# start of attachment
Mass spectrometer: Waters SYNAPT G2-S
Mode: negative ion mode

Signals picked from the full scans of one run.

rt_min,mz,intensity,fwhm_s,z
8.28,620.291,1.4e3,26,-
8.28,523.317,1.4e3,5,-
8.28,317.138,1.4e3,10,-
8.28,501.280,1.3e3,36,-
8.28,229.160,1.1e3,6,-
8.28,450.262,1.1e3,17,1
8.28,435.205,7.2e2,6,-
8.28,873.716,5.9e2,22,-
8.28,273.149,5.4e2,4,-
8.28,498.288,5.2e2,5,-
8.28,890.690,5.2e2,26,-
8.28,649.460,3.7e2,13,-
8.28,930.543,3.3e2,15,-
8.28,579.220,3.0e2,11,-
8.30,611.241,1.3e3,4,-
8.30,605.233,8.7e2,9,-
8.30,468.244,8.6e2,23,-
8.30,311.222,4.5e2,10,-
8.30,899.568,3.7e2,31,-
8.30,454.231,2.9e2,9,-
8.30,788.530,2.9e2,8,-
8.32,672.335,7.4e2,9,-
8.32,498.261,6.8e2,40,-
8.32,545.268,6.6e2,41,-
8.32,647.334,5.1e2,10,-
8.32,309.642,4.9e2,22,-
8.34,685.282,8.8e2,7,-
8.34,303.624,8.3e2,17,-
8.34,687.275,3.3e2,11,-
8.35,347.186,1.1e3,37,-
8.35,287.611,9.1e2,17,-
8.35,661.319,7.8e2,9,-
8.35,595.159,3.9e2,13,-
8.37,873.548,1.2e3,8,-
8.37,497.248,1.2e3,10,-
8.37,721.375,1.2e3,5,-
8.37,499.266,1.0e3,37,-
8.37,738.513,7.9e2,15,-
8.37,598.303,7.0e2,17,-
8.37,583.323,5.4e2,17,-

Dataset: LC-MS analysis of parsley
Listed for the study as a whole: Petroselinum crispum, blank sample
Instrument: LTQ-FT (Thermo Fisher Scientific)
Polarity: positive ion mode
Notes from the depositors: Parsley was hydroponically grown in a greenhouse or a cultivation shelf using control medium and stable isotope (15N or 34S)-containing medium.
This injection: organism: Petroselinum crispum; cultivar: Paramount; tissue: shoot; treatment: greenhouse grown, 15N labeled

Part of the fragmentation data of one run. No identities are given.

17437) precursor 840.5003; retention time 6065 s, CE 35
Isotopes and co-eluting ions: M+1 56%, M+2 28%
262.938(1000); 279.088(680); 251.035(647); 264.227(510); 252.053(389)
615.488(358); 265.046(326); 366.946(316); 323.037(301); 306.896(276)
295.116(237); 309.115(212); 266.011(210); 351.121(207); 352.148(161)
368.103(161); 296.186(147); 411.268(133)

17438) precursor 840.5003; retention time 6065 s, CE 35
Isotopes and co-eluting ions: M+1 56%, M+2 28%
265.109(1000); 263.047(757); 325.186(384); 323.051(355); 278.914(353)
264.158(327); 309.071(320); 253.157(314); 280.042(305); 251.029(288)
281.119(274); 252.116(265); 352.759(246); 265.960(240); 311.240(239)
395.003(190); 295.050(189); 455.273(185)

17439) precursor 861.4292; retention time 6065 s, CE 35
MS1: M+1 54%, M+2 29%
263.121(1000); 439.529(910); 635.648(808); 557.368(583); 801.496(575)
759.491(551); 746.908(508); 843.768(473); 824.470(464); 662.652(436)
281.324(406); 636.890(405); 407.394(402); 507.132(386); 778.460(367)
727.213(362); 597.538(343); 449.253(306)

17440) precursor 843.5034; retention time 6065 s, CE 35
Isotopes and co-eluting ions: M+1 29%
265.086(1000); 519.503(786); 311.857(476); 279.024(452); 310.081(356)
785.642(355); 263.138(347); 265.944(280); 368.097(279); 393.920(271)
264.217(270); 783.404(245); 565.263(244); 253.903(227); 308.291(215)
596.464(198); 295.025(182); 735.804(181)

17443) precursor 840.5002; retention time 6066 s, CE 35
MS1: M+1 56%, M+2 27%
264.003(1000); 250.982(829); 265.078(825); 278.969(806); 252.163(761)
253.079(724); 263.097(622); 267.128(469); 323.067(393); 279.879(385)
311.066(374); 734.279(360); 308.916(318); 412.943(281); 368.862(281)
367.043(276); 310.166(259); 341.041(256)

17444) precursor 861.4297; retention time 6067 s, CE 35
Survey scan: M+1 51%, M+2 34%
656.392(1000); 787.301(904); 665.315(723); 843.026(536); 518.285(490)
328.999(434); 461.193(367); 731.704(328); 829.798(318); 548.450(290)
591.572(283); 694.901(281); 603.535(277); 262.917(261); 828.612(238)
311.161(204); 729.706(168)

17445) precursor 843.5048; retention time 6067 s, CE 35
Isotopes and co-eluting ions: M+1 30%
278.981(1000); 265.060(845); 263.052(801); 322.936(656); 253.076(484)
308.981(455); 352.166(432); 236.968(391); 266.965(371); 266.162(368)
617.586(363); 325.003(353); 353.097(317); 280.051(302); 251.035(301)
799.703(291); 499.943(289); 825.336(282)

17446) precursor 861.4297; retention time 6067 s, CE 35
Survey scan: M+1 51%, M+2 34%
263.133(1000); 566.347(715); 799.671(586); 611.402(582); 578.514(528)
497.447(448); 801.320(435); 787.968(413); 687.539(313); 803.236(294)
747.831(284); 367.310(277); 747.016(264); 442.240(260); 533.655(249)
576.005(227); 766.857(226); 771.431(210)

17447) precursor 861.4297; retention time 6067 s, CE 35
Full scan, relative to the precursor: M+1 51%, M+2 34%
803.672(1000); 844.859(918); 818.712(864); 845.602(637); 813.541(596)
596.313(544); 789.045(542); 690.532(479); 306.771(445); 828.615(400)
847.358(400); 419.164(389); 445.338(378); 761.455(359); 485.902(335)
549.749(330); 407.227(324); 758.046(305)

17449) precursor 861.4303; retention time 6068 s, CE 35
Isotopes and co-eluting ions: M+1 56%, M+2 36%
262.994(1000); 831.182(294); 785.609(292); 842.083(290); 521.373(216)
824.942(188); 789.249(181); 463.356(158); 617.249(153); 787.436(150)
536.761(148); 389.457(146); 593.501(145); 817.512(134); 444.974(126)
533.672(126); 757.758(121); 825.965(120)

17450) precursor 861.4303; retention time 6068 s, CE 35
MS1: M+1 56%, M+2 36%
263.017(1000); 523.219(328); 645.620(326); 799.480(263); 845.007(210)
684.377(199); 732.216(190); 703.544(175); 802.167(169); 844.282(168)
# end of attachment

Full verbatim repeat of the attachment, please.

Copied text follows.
Mass spectrometer: Waters SYNAPT G2-S
Mode: negative ion mode

Signals picked from the full scans of one run.

rt_min,mz,intensity,fwhm_s,z
8.28,620.291,1.4e3,26,-
8.28,523.317,1.4e3,5,-
8.28,317.138,1.4e3,10,-
8.28,501.280,1.3e3,36,-
8.28,229.160,1.1e3,6,-
8.28,450.262,1.1e3,17,1
8.28,435.205,7.2e2,6,-
8.28,873.716,5.9e2,22,-
8.28,273.149,5.4e2,4,-
8.28,498.288,5.2e2,5,-
8.28,890.690,5.2e2,26,-
8.28,649.460,3.7e2,13,-
8.28,930.543,3.3e2,15,-
8.28,579.220,3.0e2,11,-
8.30,611.241,1.3e3,4,-
8.30,605.233,8.7e2,9,-
8.30,468.244,8.6e2,23,-
8.30,311.222,4.5e2,10,-
8.30,899.568,3.7e2,31,-
8.30,454.231,2.9e2,9,-
8.30,788.530,2.9e2,8,-
8.32,672.335,7.4e2,9,-
8.32,498.261,6.8e2,40,-
8.32,545.268,6.6e2,41,-
8.32,647.334,5.1e2,10,-
8.32,309.642,4.9e2,22,-
8.34,685.282,8.8e2,7,-
8.34,303.624,8.3e2,17,-
8.34,687.275,3.3e2,11,-
8.35,347.186,1.1e3,37,-
8.35,287.611,9.1e2,17,-
8.35,661.319,7.8e2,9,-
8.35,595.159,3.9e2,13,-
8.37,873.548,1.2e3,8,-
8.37,497.248,1.2e3,10,-
8.37,721.375,1.2e3,5,-
8.37,499.266,1.0e3,37,-
8.37,738.513,7.9e2,15,-
8.37,598.303,7.0e2,17,-
8.37,583.323,5.4e2,17,-

Dataset: LC-MS analysis of parsley
Listed for the study as a whole: Petroselinum crispum, blank sample
Instrument: LTQ-FT (Thermo Fisher Scientific)
Polarity: positive ion mode
Notes from the depositors: Parsley was hydroponically grown in a greenhouse or a cultivation shelf using control medium and stable isotope (15N or 34S)-containing medium.
This injection: organism: Petroselinum crispum; cultivar: Paramount; tissue: shoot; treatment: greenhouse grown, 15N labeled

Part of the fragmentation data of one run. No identities are given.

17437) precursor 840.5003; retention time 6065 s, CE 35
Isotopes and co-eluting ions: M+1 56%, M+2 28%
262.938(1000); 279.088(680); 251.035(647); 264.227(510); 252.053(389)
615.488(358); 265.046(326); 366.946(316); 323.037(301); 306.896(276)
295.116(237); 309.115(212); 266.011(210); 351.121(207); 352.148(161)
368.103(161); 296.186(147); 411.268(133)

17438) precursor 840.5003; retention time 6065 s, CE 35
Isotopes and co-eluting ions: M+1 56%, M+2 28%
265.109(1000); 263.047(757); 325.186(384); 323.051(355); 278.914(353)
264.158(327); 309.071(320); 253.157(314); 280.042(305); 251.029(288)
281.119(274); 252.116(265); 352.759(246); 265.960(240); 311.240(239)
395.003(190); 295.050(189); 455.273(185)

17439) precursor 861.4292; retention time 6065 s, CE 35
MS1: M+1 54%, M+2 29%
263.121(1000); 439.529(910); 635.648(808); 557.368(583); 801.496(575)
759.491(551); 746.908(508); 843.768(473); 824.470(464); 662.652(436)
281.324(406); 636.890(405); 407.394(402); 507.132(386); 778.460(367)
727.213(362); 597.538(343); 449.253(306)

17440) precursor 843.5034; retention time 6065 s, CE 35
Isotopes and co-eluting ions: M+1 29%
265.086(1000); 519.503(786); 311.857(476); 279.024(452); 310.081(356)
785.642(355); 263.138(347); 265.944(280); 368.097(279); 393.920(271)
264.217(270); 783.404(245); 565.263(244); 253.903(227); 308.291(215)
596.464(198); 295.025(182); 735.804(181)

17443) precursor 840.5002; retention time 6066 s, CE 35
MS1: M+1 56%, M+2 27%
264.003(1000); 250.982(829); 265.078(825); 278.969(806); 252.163(761)
253.079(724); 263.097(622); 267.128(469); 323.067(393); 279.879(385)
311.066(374); 734.279(360); 308.916(318); 412.943(281); 368.862(281)
367.043(276); 310.166(259); 341.041(256)

17444) precursor 861.4297; retention time 6067 s, CE 35
Survey scan: M+1 51%, M+2 34%
656.392(1000); 787.301(904); 665.315(723); 843.026(536); 518.285(490)
328.999(434); 461.193(367); 731.704(328); 829.798(318); 548.450(290)
591.572(283); 694.901(281); 603.535(277); 262.917(261); 828.612(238)
311.161(204); 729.706(168)

17445) precursor 843.5048; retention time 6067 s, CE 35
Isotopes and co-eluting ions: M+1 30%
278.981(1000); 265.060(845); 263.052(801); 322.936(656); 253.076(484)
308.981(455); 352.166(432); 236.968(391); 266.965(371); 266.162(368)
617.586(363); 325.003(353); 353.097(317); 280.051(302); 251.035(301)
799.703(291); 499.943(289); 825.336(282)

17446) precursor 861.4297; retention time 6067 s, CE 35
Survey scan: M+1 51%, M+2 34%
263.133(1000); 566.347(715); 799.671(586); 611.402(582); 578.514(528)
497.447(448); 801.320(435); 787.968(413); 687.539(313); 803.236(294)
747.831(284); 367.310(277); 747.016(264); 442.240(260); 533.655(249)
576.005(227); 766.857(226); 771.431(210)

17447) precursor 861.4297; retention time 6067 s, CE 35
Full scan, relative to the precursor: M+1 51%, M+2 34%
803.672(1000); 844.859(918); 818.712(864); 845.602(637); 813.541(596)
596.313(544); 789.045(542); 690.532(479); 306.771(445); 828.615(400)
847.358(400); 419.164(389); 445.338(378); 761.455(359); 485.902(335)
549.749(330); 407.227(324); 758.046(305)

17449) precursor 861.4303; retention time 6068 s, CE 35
Isotopes and co-eluting ions: M+1 56%, M+2 36%
262.994(1000); 831.182(294); 785.609(292); 842.083(290); 521.373(216)
824.942(188); 789.249(181); 463.356(158); 617.249(153); 787.436(150)
536.761(148); 389.457(146); 593.501(145); 817.512(134); 444.974(126)
533.672(126); 757.758(121); 825.965(120)

17450) precursor 861.4303; retention time 6068 s, CE 35
MS1: M+1 56%, M+2 36%
263.017(1000); 523.219(328); 645.620(326); 799.480(263); 845.007(210)
684.377(199); 732.216(190); 703.544(175); 802.167(169); 844.282(168)